Digital employee experience is gaining mindshare and traction in organizations around the globe. Teams are finding that it’s framing discussions and plans in a truly strategic way that engages with senior leaders.

It’s early days in the growth of digital employee experience as a discipline, however, and much is still being learned. There are also significant changes happening in the space, including in the definition of digital employee experience itself.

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From Customer Experience to Digital Employee Experience

When I started using digital employee experience as a term in late 2016, the starting point for a definition was customer experience. Wikipedia defines customer experience as: “Customer experience (CX) is the product of an interaction between an organization and a customer over the duration of their relationship.”

What was clearly needed was a term that was the mirror-image of CX, looking at interactions with employees rather than customers. That lead to my initial definition of digital employee experience:

"Digital employee experience (DEX) is the sum total of the digital interactions between a staff member and their organization.” (v1)

(Broader yet, digital employee experience is just one part of the total employee experience, which consists of digital, physical and cultural aspects.)

The concept immediately gained traction, as it gave a way of looking holistically at what’s provided digitally to staff. It also puts an emphasis not just on the "what" (which is the digital workplace) but also on the "how" (the digital experience that’s provided). At a strategic level, it became possible to create a narrative that show a future state, where digital tools are seamless and productive for staff, while empowering and engaging them. At a practical level, digital employee experience also drives a relentless focus on usability and simplicity.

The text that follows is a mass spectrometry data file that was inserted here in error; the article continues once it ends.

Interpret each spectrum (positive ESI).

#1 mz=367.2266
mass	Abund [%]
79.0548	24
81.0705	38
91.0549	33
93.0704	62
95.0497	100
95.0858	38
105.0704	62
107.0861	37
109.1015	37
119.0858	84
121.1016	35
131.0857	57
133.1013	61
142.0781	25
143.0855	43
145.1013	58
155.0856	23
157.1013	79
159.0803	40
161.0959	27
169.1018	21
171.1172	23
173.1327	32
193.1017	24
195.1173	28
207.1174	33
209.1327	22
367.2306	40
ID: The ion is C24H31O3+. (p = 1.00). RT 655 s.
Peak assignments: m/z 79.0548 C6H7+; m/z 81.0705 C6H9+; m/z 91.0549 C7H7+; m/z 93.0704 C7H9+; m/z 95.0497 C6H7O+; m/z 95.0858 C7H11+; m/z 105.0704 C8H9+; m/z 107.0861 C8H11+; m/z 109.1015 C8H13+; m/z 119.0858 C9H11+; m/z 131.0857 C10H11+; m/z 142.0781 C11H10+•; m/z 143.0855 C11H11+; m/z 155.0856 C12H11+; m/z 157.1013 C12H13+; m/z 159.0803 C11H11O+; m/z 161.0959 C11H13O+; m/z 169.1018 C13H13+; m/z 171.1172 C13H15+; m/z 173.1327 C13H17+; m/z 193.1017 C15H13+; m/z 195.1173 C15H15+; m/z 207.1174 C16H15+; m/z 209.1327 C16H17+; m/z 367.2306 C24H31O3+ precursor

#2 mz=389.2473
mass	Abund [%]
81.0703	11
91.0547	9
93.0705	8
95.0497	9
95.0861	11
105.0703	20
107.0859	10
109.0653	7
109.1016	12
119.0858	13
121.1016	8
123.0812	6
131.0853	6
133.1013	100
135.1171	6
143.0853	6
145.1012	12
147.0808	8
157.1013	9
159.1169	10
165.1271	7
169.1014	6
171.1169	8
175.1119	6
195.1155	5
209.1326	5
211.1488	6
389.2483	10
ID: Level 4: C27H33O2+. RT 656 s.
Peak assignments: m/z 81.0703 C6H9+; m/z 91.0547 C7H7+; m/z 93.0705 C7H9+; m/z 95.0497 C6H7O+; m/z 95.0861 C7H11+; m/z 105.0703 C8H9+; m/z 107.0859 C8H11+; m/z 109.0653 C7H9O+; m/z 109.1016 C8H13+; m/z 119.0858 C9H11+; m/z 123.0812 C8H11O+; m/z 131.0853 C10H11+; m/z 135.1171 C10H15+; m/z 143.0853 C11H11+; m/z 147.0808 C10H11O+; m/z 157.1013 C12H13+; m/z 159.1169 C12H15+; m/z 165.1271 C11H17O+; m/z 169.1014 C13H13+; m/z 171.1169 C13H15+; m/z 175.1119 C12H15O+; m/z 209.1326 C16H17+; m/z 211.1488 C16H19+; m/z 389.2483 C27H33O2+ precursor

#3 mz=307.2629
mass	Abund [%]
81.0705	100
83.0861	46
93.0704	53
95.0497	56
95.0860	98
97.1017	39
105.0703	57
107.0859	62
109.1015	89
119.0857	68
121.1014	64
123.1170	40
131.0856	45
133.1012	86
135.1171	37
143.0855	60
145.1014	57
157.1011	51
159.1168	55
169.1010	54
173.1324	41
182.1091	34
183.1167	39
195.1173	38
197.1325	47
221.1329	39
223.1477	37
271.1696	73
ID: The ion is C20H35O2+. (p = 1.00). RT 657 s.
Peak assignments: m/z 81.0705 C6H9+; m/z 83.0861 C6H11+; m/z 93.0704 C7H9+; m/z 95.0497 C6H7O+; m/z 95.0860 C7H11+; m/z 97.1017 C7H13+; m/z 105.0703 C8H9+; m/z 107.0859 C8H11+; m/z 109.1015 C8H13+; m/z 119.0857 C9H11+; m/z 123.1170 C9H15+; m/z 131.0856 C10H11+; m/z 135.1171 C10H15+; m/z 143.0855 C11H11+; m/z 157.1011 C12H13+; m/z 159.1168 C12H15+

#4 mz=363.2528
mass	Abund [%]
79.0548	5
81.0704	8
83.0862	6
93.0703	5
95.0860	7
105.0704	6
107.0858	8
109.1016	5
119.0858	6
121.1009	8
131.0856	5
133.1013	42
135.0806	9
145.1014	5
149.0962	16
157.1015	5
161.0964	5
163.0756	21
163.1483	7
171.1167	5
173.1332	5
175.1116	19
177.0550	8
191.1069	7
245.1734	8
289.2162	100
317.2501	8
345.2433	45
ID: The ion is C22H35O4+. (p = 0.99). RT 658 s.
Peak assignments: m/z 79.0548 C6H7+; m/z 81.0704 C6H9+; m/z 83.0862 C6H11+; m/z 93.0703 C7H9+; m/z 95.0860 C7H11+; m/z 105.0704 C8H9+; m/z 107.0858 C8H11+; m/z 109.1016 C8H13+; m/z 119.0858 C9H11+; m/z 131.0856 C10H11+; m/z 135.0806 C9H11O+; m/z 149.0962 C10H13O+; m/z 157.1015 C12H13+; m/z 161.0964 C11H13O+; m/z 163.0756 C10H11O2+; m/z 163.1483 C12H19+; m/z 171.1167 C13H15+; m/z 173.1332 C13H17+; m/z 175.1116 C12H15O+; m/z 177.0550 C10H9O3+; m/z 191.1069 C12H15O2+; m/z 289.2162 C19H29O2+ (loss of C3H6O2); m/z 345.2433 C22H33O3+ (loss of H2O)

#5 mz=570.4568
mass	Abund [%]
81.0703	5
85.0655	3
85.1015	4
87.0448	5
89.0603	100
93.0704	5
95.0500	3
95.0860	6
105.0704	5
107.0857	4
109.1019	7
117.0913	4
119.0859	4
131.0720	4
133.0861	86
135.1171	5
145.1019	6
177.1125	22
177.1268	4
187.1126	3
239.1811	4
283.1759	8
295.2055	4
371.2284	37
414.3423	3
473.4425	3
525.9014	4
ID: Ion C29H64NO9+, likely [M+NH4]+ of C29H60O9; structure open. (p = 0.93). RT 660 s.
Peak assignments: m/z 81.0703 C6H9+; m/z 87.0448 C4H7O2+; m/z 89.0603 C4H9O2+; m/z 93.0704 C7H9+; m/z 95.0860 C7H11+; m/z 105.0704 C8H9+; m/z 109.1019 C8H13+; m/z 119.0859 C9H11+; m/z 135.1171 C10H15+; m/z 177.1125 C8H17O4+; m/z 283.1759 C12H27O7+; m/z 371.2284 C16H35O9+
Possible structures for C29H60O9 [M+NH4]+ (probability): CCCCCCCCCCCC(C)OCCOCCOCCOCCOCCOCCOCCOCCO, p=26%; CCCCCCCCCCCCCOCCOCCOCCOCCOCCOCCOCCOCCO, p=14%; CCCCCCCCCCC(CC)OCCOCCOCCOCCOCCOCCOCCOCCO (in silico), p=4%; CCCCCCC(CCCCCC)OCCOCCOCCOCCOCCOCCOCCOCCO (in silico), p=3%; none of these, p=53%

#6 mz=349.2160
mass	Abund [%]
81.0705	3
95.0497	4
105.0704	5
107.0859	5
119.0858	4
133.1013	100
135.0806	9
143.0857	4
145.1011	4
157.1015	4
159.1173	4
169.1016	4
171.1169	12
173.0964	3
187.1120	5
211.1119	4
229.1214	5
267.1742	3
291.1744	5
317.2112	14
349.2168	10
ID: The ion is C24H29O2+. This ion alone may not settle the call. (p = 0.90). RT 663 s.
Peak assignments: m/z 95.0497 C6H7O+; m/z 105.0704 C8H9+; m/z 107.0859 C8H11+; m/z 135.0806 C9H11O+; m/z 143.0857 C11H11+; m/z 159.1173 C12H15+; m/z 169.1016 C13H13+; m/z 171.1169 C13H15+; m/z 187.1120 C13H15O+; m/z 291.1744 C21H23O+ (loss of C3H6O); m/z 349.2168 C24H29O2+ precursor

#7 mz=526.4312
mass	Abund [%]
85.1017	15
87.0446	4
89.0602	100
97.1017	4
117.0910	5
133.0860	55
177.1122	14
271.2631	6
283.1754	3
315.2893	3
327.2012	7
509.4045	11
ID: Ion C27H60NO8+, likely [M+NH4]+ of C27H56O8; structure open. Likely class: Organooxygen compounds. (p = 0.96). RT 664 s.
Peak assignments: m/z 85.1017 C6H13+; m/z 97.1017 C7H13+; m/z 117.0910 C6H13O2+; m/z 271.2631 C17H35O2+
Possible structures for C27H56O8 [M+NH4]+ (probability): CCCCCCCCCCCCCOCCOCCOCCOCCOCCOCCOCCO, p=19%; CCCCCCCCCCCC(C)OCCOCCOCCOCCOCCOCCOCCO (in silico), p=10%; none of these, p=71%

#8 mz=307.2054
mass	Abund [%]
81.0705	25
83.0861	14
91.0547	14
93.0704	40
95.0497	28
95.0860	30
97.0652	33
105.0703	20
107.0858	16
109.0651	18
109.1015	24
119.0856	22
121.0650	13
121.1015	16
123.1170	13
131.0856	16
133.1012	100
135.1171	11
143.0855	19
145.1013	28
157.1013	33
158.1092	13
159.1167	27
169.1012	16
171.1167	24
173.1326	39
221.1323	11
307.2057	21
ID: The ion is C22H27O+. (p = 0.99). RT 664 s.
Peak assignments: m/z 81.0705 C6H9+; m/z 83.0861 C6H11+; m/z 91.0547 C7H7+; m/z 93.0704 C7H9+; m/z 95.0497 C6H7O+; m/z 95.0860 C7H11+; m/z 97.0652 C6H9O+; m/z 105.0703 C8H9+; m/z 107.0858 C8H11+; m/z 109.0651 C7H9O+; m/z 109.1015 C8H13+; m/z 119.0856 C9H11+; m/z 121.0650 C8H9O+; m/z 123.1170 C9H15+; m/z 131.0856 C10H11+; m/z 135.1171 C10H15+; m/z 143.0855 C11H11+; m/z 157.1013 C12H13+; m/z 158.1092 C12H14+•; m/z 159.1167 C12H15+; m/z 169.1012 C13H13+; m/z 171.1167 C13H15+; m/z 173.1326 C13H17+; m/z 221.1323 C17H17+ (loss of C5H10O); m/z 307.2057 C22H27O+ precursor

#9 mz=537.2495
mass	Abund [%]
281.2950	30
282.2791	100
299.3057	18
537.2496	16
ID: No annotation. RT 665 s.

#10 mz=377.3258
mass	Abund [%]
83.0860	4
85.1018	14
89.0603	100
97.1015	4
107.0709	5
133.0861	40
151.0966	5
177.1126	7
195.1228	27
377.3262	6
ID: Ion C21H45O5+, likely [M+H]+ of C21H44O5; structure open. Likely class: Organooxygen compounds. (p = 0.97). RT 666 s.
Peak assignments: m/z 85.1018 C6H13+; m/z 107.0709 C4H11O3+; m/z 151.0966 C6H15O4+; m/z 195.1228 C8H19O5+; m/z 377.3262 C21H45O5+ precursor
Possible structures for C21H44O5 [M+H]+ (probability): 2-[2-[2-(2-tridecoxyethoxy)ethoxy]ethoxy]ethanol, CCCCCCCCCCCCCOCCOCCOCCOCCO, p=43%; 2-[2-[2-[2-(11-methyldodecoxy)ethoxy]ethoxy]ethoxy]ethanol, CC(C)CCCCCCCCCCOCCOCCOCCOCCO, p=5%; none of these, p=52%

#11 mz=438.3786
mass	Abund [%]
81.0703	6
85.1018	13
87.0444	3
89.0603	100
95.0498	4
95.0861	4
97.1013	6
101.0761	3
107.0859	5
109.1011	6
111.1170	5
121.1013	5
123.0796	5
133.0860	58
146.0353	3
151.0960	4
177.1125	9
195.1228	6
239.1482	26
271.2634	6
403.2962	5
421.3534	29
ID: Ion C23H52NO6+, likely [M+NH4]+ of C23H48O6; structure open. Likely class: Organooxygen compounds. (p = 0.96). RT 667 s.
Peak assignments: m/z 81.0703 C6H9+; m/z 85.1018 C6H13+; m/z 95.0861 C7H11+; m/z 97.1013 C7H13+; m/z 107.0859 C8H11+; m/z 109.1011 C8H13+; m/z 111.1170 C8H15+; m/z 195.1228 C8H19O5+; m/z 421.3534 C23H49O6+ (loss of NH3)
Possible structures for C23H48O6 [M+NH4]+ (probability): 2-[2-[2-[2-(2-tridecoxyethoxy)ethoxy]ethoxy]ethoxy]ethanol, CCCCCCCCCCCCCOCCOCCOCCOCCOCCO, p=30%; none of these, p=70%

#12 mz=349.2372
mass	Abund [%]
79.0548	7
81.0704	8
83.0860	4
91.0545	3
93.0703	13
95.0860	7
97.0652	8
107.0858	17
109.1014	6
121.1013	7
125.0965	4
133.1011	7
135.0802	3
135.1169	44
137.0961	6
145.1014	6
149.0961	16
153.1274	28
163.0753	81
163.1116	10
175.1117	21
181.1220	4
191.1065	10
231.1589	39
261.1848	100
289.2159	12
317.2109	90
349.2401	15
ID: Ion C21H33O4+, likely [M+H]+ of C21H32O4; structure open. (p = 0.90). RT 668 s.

As it turns out, however, that first definition of digital employee experience was wrong.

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Participants, Not Just Passive Vessels

Jane McConnell is one of the pioneers of the digital workplace field. She shaped a lot of the early thinking, and her global surveys did (and still do) provide insights into the state of organizations in the digital age. 

Learning Opportunities

It took her just a few minutes to look at the definition of DEX and say: “well, that’s not right!” She highlighted that digital employee experience is not just about what’s delivered top down in a firm — and she was spot on.

On that basis, I humbly introduce an updated definition:

“Digital employee experience (DEX) is the sum total of digital interactions within the work environment” (v2)

This definition acknowledges that while an enterprise provides a huge depth and breadth of digital tools to staff, that’s not the whole picture. Increasingly, as organizations and cultures evolve, the most important interactions are between staff, not from the business to staff. Collaboration and social tools are the most obvious element of person-to-person digital interactions. These interactions happen at every scale, from real-time chats involving a few individuals, to teams, projects and ultimately to the business as a whole.

Moreover, the new definition highlights that these interactions can be understood, fostered and shaped, just like any other aspect of the digital employee experience. It also acknowledges the employees themselves are in control of at least some part of the overall experience, and that they have a shared responsibility to create a great DEX for all.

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What's in a Name (or a Definition)?

A lot — too much — can be read into the definition of a term. And "religious wars" can easily break out between the definitions favored by different factions. Yet words matter, and they should evolve to match the continued evolution of the space they define.

Let’s see where the new definition of digital employee experience takes us, and who knows, perhaps version three of the definition is just around the corner!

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